Marc Obst successfully defended his PhD thesis
Master of Science Marc Ferry Obst defended his PhD thesis entitled "Homogeneous Metal-Mediated Carboxylation with Carbon Dioxide" on September 4.
Dr. Marc Obst
Dr. Obst defended his thesis in a mixed physical/online event. His external opponents, Stuart Macgregor from the Institute of Chemical Sciences, Heriot-Watt University (UK) and Dr. Amalia Poblador-Bahamonde from the University of Geneva, Switzerland both participated online. In addition to a small crowd physically present in the auditorium, including the internal opponent Dr. Bjarte Aarmo Lund, the trial lecture was streamed and thus available to watch for all interested, and this allowed questions to be asked to the candidate also from outside of Norway.
The supervisors of Dr. Obst work was Assoc. Prof. Kathrin Hopmann and Prof. Luca Frediani, both from the Hylleraas Centre at UiT The Arctic University of Norway, and Assoc. Prof. Annette Bayer from the Department of Chemistry at UiT The Arctic University of Norway.
The thesis is published in Munin and available at: https://hdl.handle.net/10037/18958
Popular scientific abstract:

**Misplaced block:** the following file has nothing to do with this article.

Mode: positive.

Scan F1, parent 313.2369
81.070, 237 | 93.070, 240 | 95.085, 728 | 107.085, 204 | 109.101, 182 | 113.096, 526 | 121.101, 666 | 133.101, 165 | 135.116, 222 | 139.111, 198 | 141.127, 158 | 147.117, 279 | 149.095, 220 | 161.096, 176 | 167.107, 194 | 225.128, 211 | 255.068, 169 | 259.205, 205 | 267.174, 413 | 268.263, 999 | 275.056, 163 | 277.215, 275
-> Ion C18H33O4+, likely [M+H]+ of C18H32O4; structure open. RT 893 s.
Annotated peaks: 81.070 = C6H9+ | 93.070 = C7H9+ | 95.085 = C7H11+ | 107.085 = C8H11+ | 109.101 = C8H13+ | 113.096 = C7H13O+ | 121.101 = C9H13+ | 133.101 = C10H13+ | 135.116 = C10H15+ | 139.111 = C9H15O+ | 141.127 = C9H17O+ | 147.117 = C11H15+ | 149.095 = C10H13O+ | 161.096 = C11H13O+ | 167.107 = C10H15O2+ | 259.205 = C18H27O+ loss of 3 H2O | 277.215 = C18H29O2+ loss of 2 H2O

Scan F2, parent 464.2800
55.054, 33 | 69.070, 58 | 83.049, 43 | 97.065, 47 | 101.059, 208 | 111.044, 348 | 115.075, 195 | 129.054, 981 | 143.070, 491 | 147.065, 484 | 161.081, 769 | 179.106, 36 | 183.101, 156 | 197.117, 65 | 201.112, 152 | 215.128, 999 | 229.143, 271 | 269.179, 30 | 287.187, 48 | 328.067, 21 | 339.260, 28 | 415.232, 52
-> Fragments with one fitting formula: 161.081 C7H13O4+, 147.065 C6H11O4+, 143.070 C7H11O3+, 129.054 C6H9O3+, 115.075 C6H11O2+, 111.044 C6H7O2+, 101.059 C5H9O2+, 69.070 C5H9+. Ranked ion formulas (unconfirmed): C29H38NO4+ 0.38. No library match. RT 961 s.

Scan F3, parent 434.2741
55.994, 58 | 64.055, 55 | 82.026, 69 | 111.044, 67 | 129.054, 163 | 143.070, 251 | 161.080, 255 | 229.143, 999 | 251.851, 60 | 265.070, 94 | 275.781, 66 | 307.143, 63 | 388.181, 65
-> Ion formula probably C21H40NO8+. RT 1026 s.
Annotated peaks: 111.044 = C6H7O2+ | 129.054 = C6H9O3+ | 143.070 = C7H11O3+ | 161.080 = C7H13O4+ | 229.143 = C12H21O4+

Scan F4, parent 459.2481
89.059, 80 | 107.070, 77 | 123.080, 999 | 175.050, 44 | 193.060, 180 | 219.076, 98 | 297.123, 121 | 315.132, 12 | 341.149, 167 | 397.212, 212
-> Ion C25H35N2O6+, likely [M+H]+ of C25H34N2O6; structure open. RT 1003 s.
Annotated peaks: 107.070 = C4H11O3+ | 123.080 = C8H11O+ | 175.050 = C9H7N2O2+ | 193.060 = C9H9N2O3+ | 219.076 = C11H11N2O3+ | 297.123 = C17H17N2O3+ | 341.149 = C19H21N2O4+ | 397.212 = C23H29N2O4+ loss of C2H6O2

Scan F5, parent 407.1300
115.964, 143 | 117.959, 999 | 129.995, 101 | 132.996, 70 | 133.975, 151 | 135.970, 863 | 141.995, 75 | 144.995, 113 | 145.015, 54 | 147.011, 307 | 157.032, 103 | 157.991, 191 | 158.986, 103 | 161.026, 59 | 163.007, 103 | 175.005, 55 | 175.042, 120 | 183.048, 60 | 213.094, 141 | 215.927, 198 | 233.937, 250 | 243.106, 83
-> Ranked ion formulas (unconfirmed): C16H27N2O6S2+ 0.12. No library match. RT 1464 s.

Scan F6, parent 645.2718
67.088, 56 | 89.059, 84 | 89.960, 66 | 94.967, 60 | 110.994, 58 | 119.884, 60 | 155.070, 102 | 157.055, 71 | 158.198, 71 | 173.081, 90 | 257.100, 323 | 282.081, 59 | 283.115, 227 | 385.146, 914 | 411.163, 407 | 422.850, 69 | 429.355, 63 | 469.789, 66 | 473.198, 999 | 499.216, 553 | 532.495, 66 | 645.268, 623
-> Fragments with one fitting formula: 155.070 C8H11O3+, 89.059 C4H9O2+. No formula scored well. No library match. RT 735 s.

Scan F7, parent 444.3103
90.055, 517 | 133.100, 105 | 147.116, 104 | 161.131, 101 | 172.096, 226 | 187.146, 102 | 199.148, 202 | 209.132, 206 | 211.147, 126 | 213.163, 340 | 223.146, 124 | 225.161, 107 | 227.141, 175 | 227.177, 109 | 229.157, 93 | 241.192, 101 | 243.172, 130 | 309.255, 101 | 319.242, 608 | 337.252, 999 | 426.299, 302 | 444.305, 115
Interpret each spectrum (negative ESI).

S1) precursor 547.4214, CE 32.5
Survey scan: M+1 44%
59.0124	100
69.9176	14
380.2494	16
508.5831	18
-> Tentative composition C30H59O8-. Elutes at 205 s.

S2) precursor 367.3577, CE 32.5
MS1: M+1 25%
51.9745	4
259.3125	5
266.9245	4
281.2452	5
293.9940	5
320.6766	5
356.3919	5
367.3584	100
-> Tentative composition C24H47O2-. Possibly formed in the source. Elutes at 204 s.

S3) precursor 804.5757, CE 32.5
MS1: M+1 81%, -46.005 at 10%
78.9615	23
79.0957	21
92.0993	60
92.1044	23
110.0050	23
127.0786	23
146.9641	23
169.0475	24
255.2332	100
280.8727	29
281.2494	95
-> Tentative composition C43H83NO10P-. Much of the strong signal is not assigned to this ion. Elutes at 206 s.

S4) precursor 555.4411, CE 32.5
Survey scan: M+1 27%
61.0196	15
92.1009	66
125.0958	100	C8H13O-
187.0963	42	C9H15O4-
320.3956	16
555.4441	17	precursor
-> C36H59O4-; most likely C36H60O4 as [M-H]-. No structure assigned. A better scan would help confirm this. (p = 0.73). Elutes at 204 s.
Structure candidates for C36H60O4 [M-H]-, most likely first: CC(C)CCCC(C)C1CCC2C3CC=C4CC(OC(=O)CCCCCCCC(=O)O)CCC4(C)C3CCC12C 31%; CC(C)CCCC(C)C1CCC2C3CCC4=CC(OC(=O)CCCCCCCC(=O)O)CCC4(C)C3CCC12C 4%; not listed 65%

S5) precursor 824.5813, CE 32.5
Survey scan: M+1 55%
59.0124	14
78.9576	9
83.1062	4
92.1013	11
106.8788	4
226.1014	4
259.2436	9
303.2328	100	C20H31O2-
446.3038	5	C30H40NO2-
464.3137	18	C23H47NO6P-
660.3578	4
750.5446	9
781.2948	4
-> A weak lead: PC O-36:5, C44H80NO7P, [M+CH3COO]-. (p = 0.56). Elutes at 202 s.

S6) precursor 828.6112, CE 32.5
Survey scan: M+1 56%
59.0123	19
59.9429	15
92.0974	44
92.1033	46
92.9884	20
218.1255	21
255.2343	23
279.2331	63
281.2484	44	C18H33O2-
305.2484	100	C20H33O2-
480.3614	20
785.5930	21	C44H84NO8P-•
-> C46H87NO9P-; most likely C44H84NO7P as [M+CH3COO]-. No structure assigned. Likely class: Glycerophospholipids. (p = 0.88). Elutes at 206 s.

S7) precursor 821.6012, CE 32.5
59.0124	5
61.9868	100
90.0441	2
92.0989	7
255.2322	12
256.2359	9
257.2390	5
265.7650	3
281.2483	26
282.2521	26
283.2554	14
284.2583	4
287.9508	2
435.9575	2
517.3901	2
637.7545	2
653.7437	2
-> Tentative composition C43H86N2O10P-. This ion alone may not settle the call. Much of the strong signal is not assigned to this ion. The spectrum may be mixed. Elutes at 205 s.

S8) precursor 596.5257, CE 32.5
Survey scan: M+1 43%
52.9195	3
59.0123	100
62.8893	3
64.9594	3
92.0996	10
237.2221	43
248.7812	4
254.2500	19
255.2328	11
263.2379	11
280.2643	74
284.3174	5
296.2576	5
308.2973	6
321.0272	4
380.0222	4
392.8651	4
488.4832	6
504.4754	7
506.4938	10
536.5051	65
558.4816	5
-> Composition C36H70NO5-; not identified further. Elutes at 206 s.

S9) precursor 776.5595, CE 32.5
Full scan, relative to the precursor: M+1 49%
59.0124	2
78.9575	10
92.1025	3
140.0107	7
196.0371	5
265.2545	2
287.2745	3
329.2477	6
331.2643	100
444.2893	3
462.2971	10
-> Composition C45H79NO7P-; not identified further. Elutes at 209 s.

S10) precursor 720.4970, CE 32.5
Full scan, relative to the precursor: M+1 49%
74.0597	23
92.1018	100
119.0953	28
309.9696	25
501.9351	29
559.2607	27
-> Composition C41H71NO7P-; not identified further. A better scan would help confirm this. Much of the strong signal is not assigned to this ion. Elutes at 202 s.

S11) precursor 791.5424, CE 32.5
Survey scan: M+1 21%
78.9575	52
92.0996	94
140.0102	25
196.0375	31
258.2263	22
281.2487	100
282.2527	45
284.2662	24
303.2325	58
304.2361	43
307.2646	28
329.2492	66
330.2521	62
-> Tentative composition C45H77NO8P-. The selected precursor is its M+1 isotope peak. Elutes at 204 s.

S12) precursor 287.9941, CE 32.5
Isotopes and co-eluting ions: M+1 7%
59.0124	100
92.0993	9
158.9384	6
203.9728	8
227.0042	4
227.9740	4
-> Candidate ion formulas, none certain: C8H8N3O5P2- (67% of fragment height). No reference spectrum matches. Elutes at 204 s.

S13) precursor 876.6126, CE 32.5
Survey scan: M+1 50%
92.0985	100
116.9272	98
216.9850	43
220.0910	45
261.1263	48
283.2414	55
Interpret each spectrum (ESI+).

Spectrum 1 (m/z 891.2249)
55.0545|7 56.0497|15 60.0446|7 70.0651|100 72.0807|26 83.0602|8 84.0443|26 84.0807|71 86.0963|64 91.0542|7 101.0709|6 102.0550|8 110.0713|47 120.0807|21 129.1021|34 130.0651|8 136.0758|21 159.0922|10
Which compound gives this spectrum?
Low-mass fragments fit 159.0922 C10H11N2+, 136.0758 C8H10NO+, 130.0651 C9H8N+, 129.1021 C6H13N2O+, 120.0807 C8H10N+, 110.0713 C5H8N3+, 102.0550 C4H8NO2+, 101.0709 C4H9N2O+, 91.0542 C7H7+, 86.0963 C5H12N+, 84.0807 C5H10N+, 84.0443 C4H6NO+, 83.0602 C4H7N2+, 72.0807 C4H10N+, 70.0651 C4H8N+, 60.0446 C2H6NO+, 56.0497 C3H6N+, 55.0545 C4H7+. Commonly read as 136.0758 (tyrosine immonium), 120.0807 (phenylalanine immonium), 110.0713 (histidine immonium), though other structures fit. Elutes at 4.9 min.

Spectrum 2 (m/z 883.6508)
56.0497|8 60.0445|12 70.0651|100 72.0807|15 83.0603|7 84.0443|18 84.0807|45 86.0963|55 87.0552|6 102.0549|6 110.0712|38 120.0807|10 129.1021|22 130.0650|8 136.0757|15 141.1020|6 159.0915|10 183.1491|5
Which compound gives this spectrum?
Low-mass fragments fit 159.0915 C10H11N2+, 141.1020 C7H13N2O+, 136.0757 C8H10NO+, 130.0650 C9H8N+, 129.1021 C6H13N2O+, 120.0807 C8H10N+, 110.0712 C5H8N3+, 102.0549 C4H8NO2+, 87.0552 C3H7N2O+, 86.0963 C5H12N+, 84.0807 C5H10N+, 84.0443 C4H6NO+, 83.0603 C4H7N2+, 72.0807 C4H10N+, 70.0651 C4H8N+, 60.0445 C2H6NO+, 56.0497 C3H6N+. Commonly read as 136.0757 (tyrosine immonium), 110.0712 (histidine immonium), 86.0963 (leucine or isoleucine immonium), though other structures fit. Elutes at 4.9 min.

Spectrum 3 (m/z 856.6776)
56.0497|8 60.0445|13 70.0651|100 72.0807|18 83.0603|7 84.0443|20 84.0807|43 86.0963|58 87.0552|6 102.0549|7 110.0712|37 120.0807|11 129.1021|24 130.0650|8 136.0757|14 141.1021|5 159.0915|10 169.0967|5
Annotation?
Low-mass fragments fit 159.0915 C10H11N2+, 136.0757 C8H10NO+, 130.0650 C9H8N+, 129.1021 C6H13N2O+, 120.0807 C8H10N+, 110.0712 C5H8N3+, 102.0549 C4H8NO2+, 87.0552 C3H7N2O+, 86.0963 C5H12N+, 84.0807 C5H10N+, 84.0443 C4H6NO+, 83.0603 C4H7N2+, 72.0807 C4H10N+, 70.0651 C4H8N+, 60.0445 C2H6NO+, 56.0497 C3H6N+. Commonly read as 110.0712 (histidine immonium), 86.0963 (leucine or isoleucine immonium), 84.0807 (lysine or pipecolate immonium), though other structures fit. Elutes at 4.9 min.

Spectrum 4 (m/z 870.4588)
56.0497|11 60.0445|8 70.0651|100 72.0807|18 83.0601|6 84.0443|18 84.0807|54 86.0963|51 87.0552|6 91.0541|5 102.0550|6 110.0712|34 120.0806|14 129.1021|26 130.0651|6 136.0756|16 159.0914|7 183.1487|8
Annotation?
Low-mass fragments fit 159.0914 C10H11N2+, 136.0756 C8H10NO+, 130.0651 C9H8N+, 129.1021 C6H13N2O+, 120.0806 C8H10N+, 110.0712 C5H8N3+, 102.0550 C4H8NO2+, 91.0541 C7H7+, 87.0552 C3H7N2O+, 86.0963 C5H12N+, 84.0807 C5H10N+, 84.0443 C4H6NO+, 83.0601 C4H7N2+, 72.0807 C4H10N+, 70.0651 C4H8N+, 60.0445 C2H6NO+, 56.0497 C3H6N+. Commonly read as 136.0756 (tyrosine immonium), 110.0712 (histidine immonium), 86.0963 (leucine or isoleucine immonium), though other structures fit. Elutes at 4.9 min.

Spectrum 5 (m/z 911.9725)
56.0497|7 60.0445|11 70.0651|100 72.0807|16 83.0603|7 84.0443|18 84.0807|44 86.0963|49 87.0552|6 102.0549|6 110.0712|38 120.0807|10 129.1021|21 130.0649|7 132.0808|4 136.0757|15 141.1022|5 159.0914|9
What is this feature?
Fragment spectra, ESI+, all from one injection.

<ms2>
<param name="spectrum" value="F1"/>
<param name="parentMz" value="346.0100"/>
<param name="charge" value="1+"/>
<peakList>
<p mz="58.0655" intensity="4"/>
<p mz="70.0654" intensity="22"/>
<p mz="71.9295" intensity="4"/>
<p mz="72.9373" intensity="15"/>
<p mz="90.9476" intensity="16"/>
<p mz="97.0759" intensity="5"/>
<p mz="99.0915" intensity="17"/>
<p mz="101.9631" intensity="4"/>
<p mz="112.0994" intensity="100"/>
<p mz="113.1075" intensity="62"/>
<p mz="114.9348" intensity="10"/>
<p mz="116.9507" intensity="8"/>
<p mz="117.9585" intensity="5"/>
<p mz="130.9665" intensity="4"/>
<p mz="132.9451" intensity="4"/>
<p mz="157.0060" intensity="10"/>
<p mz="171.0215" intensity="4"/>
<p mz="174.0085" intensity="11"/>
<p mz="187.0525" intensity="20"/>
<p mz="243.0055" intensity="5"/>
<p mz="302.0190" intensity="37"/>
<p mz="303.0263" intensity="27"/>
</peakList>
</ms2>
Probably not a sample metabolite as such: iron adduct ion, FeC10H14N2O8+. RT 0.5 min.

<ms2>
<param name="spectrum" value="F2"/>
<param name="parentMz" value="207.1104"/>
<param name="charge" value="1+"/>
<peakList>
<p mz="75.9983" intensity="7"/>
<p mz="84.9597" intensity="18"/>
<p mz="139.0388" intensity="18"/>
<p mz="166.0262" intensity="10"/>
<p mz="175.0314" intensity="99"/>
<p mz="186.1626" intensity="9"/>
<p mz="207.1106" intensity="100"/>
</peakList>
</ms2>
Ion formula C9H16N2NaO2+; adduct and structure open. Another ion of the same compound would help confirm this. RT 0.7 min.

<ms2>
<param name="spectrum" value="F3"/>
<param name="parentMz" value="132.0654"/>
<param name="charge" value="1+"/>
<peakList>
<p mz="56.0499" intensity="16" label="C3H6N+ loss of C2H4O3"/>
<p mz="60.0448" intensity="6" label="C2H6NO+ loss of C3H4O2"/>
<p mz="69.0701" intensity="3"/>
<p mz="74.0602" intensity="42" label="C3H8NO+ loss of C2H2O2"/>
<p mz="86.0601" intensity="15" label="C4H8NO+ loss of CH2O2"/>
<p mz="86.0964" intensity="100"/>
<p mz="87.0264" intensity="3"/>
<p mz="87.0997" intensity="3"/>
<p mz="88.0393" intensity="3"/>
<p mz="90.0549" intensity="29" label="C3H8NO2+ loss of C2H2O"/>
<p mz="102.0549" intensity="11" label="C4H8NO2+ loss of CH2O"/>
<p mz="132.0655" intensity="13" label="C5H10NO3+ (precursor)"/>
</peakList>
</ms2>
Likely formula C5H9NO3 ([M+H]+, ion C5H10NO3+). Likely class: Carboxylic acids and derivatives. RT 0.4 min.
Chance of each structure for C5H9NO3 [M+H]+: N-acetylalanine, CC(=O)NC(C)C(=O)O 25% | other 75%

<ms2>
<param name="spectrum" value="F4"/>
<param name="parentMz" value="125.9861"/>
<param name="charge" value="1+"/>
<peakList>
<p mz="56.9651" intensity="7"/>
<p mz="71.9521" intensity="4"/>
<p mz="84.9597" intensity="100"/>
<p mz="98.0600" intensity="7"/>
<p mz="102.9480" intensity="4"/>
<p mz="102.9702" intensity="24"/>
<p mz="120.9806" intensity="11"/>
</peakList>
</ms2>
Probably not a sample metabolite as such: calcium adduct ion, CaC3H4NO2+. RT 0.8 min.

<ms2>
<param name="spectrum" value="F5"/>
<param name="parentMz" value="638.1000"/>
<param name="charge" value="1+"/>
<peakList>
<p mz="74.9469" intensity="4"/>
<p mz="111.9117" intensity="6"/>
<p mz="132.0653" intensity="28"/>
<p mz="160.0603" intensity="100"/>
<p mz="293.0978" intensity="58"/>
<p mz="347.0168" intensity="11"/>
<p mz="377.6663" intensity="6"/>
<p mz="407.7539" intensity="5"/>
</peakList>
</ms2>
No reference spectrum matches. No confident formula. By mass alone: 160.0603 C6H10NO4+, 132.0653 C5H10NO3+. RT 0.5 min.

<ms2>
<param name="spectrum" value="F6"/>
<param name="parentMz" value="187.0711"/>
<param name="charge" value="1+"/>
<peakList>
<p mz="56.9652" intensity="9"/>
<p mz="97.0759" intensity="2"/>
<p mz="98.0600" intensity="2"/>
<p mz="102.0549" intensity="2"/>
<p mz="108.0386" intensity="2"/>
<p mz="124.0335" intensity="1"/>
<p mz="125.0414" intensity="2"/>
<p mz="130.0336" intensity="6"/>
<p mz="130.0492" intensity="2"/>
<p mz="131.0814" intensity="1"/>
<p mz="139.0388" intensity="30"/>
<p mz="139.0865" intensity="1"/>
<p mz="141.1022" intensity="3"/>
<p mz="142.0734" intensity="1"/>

CO2 is a non-toxic, abundant and readily available gas, which has the potential to become an important carbon source in chemical synthesis. The clear advantage of CO2 is its sustainability, in contrast to typical carbon sources such as oil, coal, or natural gas, which are in the process of depletion. However, the use of CO2 also poses a big challenge as it features a high thermodynamic and kinetic stability. Therefore, the aim of this thesis is to help in overcoming the chemical inertness of CO2 by computational investigation of CO2-converting catalysts. Catalysts are generally an important tool in chemical synthesis, and their ability to decrease activation energies could help enabling a wider use of CO2 as a carbon source. In this work we concentrated our enquiry on homogeneous catalysts, as they feature defined reactive species and large reactive surfaces. For the metal center, we concentrated on base transition metals, such as Cu or Ni, which are less understood and considerably less expensive than the more commonly used heavy transition metals. We were especially interested in C-C bond forming reactions with CO2 as they constitute new reaction routes, giving access to chemicals such as carbonates or pharmaceuticals. By using computational chemistry and cooperating with experimental chemists, we where able to gain insight into CsF-, Cu- and Ni-mediated carboxylation reactions. The results of these investigations yielded several interesting findings: First, a reaction mechanism for Cs-mediated carboxylation of organoboranes was identified which was able to explain the observed substrate preference and predicts an organocaesium intermediate. Second, the reaction mechanism for Cu- IPr-catalyzed carboxylation of organoboranes was investigated showing the formation of an organocopper intermediate before the insertion of CO2 and yielding different behaviours for the Cu-CO2 interaction, depending on the electronic nature of the coordinating carbon atom. The calculation of IR spectra for Phen-Ni(I)-alkyl species helped identifying their thermally unstable carboxylation products and the calculation of the CO2 insertion TSs support the conclusion of strong Ni-CO2 interactions.